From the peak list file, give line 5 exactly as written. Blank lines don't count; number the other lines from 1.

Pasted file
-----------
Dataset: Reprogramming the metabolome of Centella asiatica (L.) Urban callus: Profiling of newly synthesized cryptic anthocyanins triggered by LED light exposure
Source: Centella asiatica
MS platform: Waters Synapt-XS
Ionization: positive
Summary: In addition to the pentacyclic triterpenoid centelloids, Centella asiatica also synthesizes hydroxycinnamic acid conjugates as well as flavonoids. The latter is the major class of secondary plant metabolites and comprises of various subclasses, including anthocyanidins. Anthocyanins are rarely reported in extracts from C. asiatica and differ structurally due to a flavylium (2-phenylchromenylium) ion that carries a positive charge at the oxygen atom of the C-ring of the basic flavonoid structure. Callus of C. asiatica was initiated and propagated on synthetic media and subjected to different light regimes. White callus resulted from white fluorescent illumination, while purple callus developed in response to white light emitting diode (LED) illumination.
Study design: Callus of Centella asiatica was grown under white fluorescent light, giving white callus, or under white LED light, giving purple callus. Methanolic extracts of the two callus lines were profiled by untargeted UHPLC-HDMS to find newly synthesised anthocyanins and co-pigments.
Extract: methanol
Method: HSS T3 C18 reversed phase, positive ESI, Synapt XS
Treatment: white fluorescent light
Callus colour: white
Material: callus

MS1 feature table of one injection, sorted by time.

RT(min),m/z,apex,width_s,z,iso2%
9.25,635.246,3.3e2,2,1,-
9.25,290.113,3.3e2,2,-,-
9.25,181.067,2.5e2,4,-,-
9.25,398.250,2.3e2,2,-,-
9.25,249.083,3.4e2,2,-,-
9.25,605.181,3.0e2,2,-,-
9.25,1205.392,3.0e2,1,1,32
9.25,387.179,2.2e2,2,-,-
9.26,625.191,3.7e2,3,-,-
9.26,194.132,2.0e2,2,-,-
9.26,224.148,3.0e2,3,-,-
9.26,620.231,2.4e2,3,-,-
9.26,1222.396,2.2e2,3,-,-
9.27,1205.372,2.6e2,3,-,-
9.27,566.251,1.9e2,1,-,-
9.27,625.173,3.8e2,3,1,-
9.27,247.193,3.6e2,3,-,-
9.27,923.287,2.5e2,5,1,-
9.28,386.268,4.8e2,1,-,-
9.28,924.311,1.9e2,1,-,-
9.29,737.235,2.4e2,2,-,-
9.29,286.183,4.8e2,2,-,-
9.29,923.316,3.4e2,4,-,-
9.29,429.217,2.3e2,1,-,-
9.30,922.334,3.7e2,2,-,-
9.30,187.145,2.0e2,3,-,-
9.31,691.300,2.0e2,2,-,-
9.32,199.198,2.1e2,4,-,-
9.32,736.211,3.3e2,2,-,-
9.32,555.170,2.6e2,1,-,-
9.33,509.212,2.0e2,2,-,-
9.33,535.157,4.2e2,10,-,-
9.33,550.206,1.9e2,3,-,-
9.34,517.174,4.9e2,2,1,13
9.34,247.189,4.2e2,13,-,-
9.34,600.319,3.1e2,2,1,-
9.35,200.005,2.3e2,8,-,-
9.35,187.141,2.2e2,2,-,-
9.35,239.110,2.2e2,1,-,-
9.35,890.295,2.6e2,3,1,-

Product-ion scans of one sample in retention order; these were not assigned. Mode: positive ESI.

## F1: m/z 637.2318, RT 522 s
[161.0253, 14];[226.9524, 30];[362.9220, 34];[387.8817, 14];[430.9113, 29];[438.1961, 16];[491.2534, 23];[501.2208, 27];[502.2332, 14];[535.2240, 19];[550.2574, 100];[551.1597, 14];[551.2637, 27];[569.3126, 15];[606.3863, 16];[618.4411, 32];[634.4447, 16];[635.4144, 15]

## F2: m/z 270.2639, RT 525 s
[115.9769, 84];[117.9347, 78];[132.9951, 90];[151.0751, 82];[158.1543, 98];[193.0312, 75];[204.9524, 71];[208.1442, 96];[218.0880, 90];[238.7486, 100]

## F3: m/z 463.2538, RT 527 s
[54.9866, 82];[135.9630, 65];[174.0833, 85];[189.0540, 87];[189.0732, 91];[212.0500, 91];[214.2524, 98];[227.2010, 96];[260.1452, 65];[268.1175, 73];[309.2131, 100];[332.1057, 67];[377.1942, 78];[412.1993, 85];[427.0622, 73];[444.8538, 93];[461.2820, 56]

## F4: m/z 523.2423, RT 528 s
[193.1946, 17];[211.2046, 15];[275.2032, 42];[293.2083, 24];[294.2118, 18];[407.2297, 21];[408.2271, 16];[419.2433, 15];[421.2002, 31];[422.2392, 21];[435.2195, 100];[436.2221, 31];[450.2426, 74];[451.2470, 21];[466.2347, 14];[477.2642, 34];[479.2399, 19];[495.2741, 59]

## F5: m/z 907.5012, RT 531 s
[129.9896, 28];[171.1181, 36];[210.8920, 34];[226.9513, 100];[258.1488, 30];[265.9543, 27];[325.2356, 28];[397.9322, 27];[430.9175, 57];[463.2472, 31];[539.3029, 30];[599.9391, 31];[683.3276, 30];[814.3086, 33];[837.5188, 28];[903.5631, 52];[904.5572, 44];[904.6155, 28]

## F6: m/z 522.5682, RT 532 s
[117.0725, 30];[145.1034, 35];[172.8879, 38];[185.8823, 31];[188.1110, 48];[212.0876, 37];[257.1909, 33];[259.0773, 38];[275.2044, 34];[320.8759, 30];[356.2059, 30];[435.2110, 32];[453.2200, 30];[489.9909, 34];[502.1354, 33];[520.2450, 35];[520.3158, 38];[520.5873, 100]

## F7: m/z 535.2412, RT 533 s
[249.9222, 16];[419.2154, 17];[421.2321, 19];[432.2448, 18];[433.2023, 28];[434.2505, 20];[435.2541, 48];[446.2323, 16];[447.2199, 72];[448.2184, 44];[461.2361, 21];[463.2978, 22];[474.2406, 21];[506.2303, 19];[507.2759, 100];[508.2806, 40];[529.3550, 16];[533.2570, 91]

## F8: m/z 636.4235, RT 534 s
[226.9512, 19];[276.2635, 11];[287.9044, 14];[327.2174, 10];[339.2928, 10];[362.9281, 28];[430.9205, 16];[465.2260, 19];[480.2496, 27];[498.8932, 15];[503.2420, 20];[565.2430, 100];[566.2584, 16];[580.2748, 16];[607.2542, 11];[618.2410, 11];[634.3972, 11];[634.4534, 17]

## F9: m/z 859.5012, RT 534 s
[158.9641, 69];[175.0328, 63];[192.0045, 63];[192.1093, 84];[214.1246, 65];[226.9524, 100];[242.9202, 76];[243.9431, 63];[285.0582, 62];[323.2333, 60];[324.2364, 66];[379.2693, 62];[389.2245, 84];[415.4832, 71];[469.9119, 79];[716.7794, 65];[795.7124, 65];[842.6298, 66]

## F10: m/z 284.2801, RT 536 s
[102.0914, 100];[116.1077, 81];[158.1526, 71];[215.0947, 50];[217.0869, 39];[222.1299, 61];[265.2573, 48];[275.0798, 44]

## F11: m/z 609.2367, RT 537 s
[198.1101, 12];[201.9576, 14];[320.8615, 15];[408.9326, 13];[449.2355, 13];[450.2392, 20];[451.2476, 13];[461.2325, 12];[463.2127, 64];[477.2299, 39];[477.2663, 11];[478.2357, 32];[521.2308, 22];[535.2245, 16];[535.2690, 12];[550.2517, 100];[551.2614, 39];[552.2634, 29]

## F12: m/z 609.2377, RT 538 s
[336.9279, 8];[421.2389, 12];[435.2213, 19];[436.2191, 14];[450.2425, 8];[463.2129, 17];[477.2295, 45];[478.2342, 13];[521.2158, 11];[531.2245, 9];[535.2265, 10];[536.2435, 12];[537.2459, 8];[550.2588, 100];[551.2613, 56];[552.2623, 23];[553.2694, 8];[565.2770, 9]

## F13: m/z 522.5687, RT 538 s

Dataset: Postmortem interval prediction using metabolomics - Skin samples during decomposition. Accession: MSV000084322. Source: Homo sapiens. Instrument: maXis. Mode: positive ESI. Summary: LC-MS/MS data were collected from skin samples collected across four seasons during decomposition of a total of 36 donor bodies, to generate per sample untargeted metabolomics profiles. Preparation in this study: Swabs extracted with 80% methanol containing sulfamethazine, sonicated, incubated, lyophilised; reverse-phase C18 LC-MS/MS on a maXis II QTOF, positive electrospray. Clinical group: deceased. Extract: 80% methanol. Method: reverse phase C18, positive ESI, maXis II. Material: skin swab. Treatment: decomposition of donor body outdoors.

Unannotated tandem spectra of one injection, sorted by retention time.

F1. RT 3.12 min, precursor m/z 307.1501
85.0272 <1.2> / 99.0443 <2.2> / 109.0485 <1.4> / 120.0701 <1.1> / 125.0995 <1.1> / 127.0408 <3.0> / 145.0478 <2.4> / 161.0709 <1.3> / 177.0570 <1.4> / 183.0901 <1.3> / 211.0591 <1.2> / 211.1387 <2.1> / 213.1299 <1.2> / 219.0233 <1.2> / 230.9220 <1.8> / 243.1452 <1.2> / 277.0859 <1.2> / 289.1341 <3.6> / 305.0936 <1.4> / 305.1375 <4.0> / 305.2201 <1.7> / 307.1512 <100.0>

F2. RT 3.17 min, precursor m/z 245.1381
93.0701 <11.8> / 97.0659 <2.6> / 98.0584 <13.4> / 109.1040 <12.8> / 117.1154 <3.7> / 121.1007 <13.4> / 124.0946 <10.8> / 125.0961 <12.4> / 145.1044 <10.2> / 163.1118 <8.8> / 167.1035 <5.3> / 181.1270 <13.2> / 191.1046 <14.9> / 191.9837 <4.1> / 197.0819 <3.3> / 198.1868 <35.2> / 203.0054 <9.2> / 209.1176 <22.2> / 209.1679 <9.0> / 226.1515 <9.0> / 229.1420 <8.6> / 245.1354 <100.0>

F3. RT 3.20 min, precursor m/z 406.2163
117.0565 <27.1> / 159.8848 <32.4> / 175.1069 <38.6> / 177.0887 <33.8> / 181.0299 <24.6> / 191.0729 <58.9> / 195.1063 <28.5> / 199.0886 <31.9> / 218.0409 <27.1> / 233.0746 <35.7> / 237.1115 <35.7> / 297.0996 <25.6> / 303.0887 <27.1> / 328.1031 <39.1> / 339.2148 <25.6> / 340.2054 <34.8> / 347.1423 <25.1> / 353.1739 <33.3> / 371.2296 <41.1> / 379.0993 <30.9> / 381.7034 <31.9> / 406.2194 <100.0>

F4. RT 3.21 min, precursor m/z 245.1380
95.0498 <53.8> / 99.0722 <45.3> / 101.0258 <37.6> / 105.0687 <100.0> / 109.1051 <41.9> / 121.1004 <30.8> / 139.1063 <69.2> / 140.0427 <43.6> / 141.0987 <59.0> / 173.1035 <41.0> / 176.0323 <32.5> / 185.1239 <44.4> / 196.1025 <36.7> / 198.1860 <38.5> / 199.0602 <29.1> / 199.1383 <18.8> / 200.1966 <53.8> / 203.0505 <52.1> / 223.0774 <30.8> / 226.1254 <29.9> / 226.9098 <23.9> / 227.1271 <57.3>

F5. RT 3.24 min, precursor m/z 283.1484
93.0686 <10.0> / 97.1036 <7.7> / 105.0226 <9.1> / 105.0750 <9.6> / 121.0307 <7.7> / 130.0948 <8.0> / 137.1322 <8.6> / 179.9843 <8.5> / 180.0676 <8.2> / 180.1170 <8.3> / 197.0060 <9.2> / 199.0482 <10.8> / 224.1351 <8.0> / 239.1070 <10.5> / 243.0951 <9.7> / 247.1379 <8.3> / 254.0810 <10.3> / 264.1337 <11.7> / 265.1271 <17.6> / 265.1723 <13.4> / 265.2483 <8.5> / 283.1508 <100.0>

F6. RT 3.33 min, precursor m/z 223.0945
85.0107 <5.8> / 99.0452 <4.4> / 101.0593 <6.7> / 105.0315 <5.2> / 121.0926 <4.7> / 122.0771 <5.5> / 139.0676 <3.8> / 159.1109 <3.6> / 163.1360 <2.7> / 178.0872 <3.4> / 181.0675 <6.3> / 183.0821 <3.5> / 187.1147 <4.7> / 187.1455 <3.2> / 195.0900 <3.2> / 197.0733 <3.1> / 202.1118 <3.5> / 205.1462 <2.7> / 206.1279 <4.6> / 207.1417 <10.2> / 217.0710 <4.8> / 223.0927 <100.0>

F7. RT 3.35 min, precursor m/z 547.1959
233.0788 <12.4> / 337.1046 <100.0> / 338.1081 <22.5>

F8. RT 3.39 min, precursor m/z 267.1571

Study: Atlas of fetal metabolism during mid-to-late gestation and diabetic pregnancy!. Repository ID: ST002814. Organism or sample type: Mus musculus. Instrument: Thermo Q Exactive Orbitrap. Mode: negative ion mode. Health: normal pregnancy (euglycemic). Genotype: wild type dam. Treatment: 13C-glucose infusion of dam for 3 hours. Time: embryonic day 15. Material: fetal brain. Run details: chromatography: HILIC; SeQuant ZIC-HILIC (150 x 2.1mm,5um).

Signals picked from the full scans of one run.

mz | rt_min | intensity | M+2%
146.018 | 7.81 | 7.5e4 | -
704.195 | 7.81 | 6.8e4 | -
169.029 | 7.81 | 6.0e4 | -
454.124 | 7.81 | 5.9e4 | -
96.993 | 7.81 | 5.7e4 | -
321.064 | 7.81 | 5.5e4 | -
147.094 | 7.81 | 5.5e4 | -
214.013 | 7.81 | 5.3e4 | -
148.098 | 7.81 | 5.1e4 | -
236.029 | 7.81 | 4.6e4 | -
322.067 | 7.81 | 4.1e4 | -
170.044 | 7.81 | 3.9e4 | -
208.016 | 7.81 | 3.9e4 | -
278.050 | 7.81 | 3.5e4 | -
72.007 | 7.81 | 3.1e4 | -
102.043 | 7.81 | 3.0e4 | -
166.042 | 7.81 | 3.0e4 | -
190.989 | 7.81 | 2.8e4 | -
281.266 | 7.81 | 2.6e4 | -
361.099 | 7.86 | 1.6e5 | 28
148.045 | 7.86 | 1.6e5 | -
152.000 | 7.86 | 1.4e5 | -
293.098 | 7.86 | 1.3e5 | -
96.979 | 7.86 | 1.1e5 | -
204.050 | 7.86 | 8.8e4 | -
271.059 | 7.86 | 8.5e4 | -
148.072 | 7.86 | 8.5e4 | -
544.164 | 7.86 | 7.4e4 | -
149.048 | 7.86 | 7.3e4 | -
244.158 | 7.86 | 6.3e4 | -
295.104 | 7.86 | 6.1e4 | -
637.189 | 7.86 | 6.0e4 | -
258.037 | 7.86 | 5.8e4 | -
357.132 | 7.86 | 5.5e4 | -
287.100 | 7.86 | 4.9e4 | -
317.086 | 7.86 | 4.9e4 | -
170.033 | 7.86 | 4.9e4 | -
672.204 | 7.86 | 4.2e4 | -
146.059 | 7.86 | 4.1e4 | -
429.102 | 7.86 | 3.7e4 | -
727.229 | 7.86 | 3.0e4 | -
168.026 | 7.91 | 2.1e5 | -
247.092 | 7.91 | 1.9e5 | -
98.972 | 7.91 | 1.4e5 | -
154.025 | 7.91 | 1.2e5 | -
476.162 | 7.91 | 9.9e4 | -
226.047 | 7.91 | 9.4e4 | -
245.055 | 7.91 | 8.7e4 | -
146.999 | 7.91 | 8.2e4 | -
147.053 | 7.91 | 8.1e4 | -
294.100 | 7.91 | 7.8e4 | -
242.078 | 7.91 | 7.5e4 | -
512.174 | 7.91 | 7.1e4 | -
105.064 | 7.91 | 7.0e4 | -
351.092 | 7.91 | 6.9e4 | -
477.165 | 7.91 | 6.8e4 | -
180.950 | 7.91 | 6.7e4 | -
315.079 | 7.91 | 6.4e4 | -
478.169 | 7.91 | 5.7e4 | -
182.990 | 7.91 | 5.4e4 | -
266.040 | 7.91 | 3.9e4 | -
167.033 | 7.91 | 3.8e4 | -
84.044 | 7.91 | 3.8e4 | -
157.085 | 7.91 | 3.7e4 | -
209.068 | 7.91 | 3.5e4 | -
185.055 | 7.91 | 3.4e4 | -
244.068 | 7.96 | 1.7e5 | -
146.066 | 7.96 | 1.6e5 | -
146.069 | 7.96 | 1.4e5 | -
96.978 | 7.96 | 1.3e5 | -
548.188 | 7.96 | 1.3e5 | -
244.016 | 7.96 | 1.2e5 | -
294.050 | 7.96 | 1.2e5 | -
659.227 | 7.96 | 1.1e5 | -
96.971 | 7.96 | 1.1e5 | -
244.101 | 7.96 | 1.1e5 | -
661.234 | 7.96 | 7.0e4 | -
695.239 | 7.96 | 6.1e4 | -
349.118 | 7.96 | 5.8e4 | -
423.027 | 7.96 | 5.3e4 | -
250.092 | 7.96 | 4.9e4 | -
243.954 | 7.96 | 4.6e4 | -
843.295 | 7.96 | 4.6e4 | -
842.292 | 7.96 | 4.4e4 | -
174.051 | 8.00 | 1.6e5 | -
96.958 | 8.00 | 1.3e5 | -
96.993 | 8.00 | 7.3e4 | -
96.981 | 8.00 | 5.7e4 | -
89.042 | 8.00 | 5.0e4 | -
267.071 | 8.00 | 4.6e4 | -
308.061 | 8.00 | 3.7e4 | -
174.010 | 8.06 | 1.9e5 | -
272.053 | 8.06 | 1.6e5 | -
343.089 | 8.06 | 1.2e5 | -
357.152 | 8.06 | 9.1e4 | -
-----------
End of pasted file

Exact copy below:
Summary: In addition to the pentacyclic triterpenoid centelloids, Centella asiatica also synthesizes hydroxycinnamic acid conjugates as well as flavonoids. The latter is the major class of secondary plant metabolites and comprises of various subclasses, including anthocyanidins. Anthocyanins are rarely reported in extracts from C. asiatica and differ structurally due to a flavylium (2-phenylchromenylium) ion that carries a positive charge at the oxygen atom of the C-ring of the basic flavonoid structure. Callus of C. asiatica was initiated and propagated on synthetic media and subjected to different light regimes. White callus resulted from white fluorescent illumination, while purple callus developed in response to white light emitting diode (LED) illumination.